Teens learn culinary skills, create entrée for Woodlawn restaurant's menu

Evelyn Holmes Image
Tuesday, June 13, 2023
Teens learn culinary skills, create entrée for South Side restaurant
Culinary arts apprentices at the Gary Comer Youth Center created an entrée for Truth Be Told restaurant in Woodlawn, Chicago.

CHICAGO (WLS) -- A local chef is helping some young culinary arts apprentices sharpen their skills in the kitchen.

The student chefs are learning how to create a variety meals. One dish will be served at a restaurant in the city's Woodlawn neighborhood for an event that benefits a local youth center.

Aspiring chef Ashante Wilson is getting all the ingredients for success.

"It was very great. Having two professional chefs teach us how de-bone a chicken, and teach us how to make scones; it was really something to look at," Wilson said.

The 16-year-old high school student is among those learning cooking and kitchen skills as the Gary Comer Youth Center culinary arts program in Chicago's Woodlawn neighborhood partners with neighbor Truth Be Told restaurant at The Study Hotel to create a unique entrée for the eatery's menu.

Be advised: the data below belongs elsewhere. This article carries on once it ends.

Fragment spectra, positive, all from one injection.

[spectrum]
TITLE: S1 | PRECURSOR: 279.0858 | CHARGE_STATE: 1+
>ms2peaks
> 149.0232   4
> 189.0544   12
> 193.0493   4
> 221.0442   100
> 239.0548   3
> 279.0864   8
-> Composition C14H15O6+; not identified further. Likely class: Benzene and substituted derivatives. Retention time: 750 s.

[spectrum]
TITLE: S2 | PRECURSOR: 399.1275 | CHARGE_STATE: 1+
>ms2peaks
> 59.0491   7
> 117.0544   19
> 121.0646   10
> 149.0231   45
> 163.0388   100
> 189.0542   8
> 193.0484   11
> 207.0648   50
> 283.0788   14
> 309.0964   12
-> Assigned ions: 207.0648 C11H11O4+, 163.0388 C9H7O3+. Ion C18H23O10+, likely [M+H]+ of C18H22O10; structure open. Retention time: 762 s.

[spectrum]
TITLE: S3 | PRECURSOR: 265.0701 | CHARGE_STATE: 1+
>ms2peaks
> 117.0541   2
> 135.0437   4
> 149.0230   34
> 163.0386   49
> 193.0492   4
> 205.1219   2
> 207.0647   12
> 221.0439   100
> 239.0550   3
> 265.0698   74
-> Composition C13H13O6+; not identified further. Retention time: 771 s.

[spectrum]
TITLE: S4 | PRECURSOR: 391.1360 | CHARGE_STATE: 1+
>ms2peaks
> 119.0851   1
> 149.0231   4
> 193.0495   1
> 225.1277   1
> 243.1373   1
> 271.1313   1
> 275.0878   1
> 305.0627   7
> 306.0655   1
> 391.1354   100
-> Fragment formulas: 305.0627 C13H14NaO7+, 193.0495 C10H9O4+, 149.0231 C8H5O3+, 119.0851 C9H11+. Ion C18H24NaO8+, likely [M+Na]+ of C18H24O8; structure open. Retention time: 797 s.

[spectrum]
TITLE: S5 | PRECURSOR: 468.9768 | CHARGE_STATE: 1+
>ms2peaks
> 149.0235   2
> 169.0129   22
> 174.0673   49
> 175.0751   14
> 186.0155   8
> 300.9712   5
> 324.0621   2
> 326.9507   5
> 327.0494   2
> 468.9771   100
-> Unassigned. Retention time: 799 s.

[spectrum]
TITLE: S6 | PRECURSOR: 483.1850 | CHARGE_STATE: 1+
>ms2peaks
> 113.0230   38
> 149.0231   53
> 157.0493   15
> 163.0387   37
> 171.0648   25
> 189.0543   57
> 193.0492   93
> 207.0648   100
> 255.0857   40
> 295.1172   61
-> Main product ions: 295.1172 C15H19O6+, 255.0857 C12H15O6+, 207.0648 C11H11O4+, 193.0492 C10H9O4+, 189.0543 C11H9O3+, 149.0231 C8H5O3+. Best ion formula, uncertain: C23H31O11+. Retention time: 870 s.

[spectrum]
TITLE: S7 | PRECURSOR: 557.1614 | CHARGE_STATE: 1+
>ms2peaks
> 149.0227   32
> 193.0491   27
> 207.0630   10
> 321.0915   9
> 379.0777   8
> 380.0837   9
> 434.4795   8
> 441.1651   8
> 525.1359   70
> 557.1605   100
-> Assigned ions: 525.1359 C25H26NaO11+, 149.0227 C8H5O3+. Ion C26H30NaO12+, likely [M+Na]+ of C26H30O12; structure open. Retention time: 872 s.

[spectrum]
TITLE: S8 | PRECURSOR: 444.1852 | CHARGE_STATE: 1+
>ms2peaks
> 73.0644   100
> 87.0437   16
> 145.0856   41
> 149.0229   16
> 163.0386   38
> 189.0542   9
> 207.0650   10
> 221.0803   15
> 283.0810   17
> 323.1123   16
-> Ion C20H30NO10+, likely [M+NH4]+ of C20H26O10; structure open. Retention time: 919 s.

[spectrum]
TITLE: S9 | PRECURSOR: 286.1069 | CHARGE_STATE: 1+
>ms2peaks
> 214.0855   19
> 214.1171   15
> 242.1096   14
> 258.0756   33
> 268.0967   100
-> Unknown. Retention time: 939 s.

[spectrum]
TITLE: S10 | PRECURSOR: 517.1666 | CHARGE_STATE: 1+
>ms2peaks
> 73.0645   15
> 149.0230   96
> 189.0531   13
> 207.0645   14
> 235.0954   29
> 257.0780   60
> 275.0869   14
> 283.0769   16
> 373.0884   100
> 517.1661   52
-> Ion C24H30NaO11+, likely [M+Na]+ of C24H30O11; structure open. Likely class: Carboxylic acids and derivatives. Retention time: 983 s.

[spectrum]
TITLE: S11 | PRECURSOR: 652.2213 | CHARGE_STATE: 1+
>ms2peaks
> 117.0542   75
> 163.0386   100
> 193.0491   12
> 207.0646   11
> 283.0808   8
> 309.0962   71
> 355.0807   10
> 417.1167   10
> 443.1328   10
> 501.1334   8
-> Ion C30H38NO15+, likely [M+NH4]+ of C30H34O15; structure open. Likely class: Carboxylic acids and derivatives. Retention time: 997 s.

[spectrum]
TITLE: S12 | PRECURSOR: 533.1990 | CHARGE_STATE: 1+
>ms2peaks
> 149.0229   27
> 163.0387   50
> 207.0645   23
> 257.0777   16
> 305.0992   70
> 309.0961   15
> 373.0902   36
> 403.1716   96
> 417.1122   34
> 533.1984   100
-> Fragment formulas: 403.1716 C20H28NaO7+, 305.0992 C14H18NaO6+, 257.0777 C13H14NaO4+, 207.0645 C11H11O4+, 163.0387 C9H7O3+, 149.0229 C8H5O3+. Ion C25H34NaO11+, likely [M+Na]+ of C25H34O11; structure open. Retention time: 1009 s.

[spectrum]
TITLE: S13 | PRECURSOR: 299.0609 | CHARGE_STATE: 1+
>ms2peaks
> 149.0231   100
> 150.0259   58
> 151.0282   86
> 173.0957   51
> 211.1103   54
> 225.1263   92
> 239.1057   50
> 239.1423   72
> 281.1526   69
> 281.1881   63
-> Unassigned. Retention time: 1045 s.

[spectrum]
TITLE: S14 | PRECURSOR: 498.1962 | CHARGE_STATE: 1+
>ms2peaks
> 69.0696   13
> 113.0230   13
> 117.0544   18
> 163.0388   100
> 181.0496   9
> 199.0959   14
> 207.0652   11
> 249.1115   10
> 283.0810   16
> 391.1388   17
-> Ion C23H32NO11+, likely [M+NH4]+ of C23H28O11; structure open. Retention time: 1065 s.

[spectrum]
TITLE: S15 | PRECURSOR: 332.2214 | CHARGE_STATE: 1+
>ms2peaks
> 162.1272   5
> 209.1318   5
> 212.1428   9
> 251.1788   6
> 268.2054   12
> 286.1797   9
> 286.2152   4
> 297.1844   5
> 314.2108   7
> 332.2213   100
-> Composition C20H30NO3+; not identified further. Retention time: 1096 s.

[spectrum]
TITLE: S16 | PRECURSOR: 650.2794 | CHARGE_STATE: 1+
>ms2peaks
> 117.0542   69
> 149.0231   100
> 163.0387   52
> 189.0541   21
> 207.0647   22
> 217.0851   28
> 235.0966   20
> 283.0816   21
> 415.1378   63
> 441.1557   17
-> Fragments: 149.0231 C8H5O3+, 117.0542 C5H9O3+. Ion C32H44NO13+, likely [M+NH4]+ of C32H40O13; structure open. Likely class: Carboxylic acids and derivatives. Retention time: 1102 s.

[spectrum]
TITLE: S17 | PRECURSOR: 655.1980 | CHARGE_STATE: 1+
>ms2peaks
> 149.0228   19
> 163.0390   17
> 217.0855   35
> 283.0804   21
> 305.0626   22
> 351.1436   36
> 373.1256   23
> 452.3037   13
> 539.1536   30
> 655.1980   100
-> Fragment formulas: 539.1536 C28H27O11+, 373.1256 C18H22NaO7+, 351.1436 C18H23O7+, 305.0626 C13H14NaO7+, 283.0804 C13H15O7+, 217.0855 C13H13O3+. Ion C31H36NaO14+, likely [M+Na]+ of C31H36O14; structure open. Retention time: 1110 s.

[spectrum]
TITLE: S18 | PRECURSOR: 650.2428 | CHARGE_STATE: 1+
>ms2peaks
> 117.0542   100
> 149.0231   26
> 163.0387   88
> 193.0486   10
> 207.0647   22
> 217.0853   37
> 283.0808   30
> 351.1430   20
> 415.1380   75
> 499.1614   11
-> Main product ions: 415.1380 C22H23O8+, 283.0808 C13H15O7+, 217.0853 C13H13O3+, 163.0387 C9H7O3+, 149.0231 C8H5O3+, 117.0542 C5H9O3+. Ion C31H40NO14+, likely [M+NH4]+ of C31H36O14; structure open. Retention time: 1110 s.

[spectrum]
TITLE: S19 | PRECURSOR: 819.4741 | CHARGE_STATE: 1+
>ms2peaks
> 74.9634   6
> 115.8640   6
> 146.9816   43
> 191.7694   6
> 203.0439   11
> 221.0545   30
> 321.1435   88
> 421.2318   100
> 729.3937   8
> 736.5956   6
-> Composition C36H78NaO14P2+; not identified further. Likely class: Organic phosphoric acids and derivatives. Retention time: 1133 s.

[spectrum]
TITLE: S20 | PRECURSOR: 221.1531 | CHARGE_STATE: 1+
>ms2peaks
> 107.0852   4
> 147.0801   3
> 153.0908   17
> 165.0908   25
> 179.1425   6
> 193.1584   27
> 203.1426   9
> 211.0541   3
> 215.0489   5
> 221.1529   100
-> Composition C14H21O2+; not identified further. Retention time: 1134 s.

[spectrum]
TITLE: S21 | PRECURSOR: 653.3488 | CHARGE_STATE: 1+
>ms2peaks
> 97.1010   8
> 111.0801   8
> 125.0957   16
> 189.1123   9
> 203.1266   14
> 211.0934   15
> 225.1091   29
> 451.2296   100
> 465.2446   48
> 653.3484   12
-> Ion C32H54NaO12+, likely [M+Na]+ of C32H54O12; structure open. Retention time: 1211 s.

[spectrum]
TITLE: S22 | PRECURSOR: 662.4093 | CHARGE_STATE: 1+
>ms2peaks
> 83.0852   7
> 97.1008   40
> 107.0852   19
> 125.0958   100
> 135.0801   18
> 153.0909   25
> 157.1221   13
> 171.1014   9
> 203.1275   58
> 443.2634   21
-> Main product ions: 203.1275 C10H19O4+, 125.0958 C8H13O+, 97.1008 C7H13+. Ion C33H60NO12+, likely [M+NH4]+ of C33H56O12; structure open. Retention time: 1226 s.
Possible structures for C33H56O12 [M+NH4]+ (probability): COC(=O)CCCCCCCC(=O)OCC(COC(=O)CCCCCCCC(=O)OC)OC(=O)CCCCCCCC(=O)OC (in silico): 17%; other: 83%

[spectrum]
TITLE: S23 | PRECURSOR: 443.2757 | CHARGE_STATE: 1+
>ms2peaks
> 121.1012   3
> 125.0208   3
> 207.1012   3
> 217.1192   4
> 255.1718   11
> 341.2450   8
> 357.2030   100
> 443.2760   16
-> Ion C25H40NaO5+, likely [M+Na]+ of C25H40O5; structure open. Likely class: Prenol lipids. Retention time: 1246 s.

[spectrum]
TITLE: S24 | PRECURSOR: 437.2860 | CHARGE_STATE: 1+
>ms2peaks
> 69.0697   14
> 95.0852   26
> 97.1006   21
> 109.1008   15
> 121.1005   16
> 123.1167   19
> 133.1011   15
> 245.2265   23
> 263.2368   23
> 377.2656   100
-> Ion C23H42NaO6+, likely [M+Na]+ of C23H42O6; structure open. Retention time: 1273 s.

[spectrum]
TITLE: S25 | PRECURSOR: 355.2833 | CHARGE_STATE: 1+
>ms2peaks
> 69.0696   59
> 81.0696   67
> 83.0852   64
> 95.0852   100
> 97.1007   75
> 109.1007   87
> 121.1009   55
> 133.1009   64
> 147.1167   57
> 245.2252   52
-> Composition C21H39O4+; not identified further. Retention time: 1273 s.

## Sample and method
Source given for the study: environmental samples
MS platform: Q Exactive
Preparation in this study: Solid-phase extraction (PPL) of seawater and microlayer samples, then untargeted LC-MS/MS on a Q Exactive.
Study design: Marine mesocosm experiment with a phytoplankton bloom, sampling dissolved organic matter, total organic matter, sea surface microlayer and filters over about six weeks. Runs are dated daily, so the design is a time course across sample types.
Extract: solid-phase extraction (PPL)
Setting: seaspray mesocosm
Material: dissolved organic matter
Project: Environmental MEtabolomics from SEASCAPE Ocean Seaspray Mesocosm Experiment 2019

"Everything's available for us. Getting people again, to go from raw product to a finished dish, something we can put in a restaurant," said Anthony Bernal with Truth Be Told Restaurant.

This is what this group of culinary arts apprentices came up with: grilled chicken breast with a corn fritter and English pea succotash. The dish will now be on the menu for lunch and dinner for the next 10 days. Fifteen percent of the proceeds will be donated back to the center.

Veggies, herbs and fruit came from the center's own farm. It's nearly two acres and also harvests honey from bees.

"They are able to be independent young adults, and it gives them opportunity to see that investment in themselves," said Remington Price with the Gary Comer Center.

The culinary apprenticeship program began in 2006, when the center located near 72nd and Ingleside Avenue opened its doors. The center employs nearly 100 young people and serves thousands every year.

Not only did the students collaborate on creating a main dish, but they go an opportunity to learn how to make fresh baked scones as well as a yogurt parfait.

Pastry chef Elaine James took the students through the paces. The students have been invited to dine at the restaurant and tour the kitchen, something 17-year-old Lamyia Rogier said is just the right ingredient for her success.

"It's a nice experience to be around people that are around my age and be able to do that, and really see it go somewhere, like in a restaurant," Rogier said.